It wasn’t. Really, it was not a problem at all. There was no real need for them to be outside of the cake. They had played the game so many times already before they just wanted to do something fun and different. So I let them stay inside the cake, and the 12 year old, Jon, and I splashed them! With each ingredient we added to the pizza, we splashed it on the pizza people saying, “If you’re the pizza we have to add the ingredients to you!” They thought it was hillarious! Sally wasn’t a huge fan as she doesn’t like going under and getting her face wet, but she refused to leave the pizza. She refused to leave the cake because she was laughing too much about being the cake!
I want to make this point here, because it is important. I chose to engage in their fantasy about being the cake, being the pizza. It was a choice to roll with what they were doing and not totally fight it. Certainly, I could have pulled the teacher card and demanded that they do the game exactly like I wanted them to, exactly like they’d played 20 times before. Instead, I incorporated what they were doing with laughter and enhanced it, adding conditions like, “If you’re the pizzas, we are going to add the ingredients to you!,” and instead of stirring with the arms (to get used to pushing water) we had Sally and Billy spin in a circle because they were getting mixed up.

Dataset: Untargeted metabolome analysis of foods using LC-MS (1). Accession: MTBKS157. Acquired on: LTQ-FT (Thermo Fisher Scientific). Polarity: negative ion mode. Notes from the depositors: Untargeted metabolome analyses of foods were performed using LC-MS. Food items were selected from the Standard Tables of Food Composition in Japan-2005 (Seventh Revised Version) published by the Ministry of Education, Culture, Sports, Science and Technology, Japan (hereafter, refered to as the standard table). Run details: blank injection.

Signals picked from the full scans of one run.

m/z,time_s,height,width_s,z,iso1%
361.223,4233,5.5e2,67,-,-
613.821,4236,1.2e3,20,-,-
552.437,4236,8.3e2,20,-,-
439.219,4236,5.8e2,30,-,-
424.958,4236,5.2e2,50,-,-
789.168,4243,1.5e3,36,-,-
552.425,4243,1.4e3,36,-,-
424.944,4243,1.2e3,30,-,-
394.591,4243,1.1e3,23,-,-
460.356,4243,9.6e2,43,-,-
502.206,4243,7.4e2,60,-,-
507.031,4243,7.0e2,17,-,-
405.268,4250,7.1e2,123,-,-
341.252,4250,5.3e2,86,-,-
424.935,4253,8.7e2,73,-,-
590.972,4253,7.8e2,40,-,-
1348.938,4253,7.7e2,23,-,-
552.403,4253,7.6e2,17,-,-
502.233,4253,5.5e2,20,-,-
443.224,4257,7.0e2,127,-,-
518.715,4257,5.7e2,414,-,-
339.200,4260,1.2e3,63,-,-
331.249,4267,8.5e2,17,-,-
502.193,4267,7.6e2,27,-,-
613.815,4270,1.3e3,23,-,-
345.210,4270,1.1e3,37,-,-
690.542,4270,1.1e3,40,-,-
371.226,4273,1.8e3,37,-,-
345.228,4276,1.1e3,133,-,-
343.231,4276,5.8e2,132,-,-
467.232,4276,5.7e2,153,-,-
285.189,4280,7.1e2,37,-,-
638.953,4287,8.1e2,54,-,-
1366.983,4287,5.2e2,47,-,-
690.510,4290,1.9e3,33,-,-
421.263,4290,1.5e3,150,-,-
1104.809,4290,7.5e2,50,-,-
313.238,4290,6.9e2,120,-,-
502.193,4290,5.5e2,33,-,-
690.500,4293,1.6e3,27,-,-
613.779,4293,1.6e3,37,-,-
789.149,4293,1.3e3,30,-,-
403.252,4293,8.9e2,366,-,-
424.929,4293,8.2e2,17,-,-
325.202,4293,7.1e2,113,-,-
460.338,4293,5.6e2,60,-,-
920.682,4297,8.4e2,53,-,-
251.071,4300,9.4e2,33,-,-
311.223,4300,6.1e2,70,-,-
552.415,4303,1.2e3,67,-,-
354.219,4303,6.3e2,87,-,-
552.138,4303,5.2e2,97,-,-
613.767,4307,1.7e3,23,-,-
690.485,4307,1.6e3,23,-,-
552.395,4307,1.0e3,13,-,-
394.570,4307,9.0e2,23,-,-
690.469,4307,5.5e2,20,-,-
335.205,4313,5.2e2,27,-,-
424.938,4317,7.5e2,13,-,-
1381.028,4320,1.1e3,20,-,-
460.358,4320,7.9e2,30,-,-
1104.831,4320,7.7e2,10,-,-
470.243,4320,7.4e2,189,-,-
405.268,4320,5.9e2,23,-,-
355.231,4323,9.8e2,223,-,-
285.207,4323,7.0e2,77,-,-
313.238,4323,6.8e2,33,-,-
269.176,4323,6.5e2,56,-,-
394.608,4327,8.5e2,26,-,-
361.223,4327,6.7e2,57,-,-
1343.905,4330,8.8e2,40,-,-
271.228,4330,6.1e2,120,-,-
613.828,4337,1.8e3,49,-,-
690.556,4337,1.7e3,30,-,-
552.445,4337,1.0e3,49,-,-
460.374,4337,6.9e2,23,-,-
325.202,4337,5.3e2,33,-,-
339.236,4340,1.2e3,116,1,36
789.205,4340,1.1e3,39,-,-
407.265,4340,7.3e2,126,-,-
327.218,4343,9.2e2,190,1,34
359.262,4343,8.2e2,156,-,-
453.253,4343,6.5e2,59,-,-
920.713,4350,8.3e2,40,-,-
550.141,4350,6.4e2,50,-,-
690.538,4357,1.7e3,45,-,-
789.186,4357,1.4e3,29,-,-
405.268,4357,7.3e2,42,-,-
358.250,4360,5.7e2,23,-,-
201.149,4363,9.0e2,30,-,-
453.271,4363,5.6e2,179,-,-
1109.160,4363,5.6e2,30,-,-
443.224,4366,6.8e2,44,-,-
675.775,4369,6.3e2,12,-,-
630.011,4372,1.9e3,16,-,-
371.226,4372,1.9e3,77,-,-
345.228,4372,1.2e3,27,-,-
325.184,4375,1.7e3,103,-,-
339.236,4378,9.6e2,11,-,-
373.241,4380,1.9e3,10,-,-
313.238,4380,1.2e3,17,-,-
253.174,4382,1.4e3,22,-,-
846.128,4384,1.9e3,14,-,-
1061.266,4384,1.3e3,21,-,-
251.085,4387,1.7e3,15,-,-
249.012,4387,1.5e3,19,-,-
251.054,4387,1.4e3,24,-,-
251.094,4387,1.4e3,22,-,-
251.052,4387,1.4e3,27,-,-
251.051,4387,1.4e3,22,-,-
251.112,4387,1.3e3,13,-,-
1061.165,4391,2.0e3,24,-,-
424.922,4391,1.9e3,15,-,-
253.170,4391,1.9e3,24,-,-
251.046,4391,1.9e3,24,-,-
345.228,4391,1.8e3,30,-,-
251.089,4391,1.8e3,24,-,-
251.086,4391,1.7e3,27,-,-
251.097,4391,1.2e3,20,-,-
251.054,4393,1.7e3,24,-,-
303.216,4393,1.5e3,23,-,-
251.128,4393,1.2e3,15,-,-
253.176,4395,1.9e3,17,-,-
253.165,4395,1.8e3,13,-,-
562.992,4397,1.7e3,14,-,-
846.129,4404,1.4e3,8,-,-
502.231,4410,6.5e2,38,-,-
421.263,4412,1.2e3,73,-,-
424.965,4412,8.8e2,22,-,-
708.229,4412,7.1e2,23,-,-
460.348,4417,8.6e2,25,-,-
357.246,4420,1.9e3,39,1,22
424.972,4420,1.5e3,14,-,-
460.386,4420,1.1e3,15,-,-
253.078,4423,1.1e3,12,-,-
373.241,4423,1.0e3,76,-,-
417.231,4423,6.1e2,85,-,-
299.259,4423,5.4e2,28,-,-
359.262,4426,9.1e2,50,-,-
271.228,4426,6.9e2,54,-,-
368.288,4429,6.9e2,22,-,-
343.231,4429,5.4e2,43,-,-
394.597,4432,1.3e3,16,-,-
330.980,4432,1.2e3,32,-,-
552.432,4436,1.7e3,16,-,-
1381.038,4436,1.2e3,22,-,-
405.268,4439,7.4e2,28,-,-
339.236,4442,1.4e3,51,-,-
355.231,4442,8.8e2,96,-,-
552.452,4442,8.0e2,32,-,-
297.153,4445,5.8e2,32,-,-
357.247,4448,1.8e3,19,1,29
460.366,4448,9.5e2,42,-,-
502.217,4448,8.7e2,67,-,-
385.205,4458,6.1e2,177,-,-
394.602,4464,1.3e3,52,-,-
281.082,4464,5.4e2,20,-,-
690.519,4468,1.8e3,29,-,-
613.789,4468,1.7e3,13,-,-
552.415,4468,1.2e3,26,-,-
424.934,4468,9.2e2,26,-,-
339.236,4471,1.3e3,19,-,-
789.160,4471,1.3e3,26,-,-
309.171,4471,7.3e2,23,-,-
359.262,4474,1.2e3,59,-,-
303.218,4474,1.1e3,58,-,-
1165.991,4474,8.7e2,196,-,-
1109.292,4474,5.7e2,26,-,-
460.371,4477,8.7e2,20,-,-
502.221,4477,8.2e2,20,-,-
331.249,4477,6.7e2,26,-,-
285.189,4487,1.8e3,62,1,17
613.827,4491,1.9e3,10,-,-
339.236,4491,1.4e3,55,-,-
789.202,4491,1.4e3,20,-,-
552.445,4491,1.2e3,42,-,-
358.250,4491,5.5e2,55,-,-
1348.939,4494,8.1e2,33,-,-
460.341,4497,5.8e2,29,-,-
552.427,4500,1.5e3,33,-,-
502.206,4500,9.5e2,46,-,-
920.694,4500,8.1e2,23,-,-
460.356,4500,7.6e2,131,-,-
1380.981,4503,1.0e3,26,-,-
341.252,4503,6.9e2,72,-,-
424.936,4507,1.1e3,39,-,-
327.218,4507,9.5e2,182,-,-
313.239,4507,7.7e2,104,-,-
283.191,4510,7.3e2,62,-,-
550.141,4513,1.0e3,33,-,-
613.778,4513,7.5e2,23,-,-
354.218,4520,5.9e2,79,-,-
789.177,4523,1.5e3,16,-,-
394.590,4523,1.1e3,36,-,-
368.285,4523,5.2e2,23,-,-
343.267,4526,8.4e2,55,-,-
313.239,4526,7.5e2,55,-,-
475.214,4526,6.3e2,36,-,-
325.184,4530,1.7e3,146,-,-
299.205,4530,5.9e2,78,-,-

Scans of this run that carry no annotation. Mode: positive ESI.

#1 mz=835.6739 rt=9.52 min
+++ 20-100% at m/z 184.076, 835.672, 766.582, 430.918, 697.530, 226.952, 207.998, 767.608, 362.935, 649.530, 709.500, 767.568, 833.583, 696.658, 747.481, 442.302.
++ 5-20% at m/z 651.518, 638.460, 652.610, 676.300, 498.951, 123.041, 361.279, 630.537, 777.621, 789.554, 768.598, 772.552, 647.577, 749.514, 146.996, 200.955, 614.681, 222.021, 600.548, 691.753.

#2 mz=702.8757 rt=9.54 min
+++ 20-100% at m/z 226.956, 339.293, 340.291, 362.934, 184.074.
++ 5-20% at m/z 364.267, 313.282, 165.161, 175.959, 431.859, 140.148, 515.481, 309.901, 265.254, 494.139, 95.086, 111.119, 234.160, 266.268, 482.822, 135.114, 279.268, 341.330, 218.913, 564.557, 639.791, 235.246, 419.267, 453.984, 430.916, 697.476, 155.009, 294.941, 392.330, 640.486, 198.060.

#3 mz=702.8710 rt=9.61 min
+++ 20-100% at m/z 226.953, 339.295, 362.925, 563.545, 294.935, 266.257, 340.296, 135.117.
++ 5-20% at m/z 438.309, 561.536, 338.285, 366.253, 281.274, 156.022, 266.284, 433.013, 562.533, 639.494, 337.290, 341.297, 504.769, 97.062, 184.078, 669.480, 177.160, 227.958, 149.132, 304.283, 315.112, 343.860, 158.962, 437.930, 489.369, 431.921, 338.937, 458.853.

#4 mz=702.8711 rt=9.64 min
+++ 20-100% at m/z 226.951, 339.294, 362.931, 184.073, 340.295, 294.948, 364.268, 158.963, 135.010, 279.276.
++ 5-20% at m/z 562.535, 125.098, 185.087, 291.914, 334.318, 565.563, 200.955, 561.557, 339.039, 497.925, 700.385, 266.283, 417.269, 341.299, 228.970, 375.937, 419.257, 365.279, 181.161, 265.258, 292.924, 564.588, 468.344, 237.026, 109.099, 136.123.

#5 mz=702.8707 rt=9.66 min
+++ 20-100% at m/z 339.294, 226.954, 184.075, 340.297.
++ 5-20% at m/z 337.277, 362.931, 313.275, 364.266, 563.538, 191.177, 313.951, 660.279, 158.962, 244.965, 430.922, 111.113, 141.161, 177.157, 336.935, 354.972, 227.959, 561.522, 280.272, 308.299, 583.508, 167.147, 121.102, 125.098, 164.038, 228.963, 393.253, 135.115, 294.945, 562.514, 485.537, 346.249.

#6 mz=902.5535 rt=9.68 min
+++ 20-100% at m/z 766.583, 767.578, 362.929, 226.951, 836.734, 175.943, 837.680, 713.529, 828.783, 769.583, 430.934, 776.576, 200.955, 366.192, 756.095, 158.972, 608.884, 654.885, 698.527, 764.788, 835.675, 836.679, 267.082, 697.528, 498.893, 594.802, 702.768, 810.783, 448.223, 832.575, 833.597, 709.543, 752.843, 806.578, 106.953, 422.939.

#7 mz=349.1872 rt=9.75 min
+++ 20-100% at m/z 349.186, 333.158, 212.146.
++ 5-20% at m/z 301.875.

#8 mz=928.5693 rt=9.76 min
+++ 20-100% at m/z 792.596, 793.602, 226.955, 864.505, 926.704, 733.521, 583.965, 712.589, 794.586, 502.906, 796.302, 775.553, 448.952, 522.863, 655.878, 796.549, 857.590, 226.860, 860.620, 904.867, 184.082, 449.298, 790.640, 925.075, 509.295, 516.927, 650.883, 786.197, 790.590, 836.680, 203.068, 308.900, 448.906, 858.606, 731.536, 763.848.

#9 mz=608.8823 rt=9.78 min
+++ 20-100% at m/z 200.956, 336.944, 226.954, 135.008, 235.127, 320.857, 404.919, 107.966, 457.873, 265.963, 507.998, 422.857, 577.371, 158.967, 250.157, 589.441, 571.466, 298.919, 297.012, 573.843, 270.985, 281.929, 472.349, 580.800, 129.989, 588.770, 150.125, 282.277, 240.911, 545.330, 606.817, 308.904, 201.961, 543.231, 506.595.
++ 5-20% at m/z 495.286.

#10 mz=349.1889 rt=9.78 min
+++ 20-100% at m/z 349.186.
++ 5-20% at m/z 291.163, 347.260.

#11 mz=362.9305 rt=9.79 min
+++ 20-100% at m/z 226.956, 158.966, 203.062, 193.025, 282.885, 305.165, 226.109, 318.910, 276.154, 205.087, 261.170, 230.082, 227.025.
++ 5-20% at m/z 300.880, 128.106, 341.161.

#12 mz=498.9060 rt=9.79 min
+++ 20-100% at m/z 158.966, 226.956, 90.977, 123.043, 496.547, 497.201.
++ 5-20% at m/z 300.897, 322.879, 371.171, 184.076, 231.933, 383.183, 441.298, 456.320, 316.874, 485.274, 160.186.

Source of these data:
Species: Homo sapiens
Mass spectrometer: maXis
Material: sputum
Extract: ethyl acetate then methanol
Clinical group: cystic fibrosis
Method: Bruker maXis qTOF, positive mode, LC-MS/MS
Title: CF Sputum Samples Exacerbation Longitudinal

When we got to the point where we put the cake in the over, I brought them both to the bottom of the pool (4 ft) and lifted them back up and said, “Okay, now you’re in the oven baking.” Sally was not a fan, but I told her, “you wanted to be the pizza, we have to bake you or you’ll taste terrible!” She was reluctant, but ultimately went through with it after Billy went into the oven, and because she was determined to be the pizza. This reminds me a little of Hansen and Grettdel, but it was just a dunk under.
Finally, when we pulled the oven out, and Jon checked on the pizza’s readiness, Billy and Sally were all about getting eaten because they were the cake. I had them go underwater and eat the pizza like they were trying to eat themselves.
By allowing that one difference, they were the cake, and then adapting the game to accommodate we had a lot of fun. They smiled and laughed the whole time and felt like they were breaking the rules and changing the game. They were! And it was awesome.
What you can take away
Games and scripts are guideposts. They are really good script directions, but sometimes you’ll need to adapt it for your students. Sometimes, you’ll need to adjust the game to fit your pool, or the specific situation you’re in. If a new swim teacher was doing what I was with my kids, I’d probably stop them and make them do the game correctly. That might be a mistake. Maybe I should take a page from Jenn Butler from episode 054 of the swimming ideas podcast and just watch and learn something from my new staff member. Sometimes it is important to realize that other people have good ideas too and let them accommodate the blueprint to the specific situation they’re in.
I challenge you to make an adjustment, or to roll with a change in your swim lessons and see what happens. See if you can take a different input from your swimmers and let them drive the game a little differently. It can be an exercise in adaptation and adjustment. How can you tweak the games we offer to make them different, but still fun and effective?
Let me know in the comments below, or connect on twitter and facebook.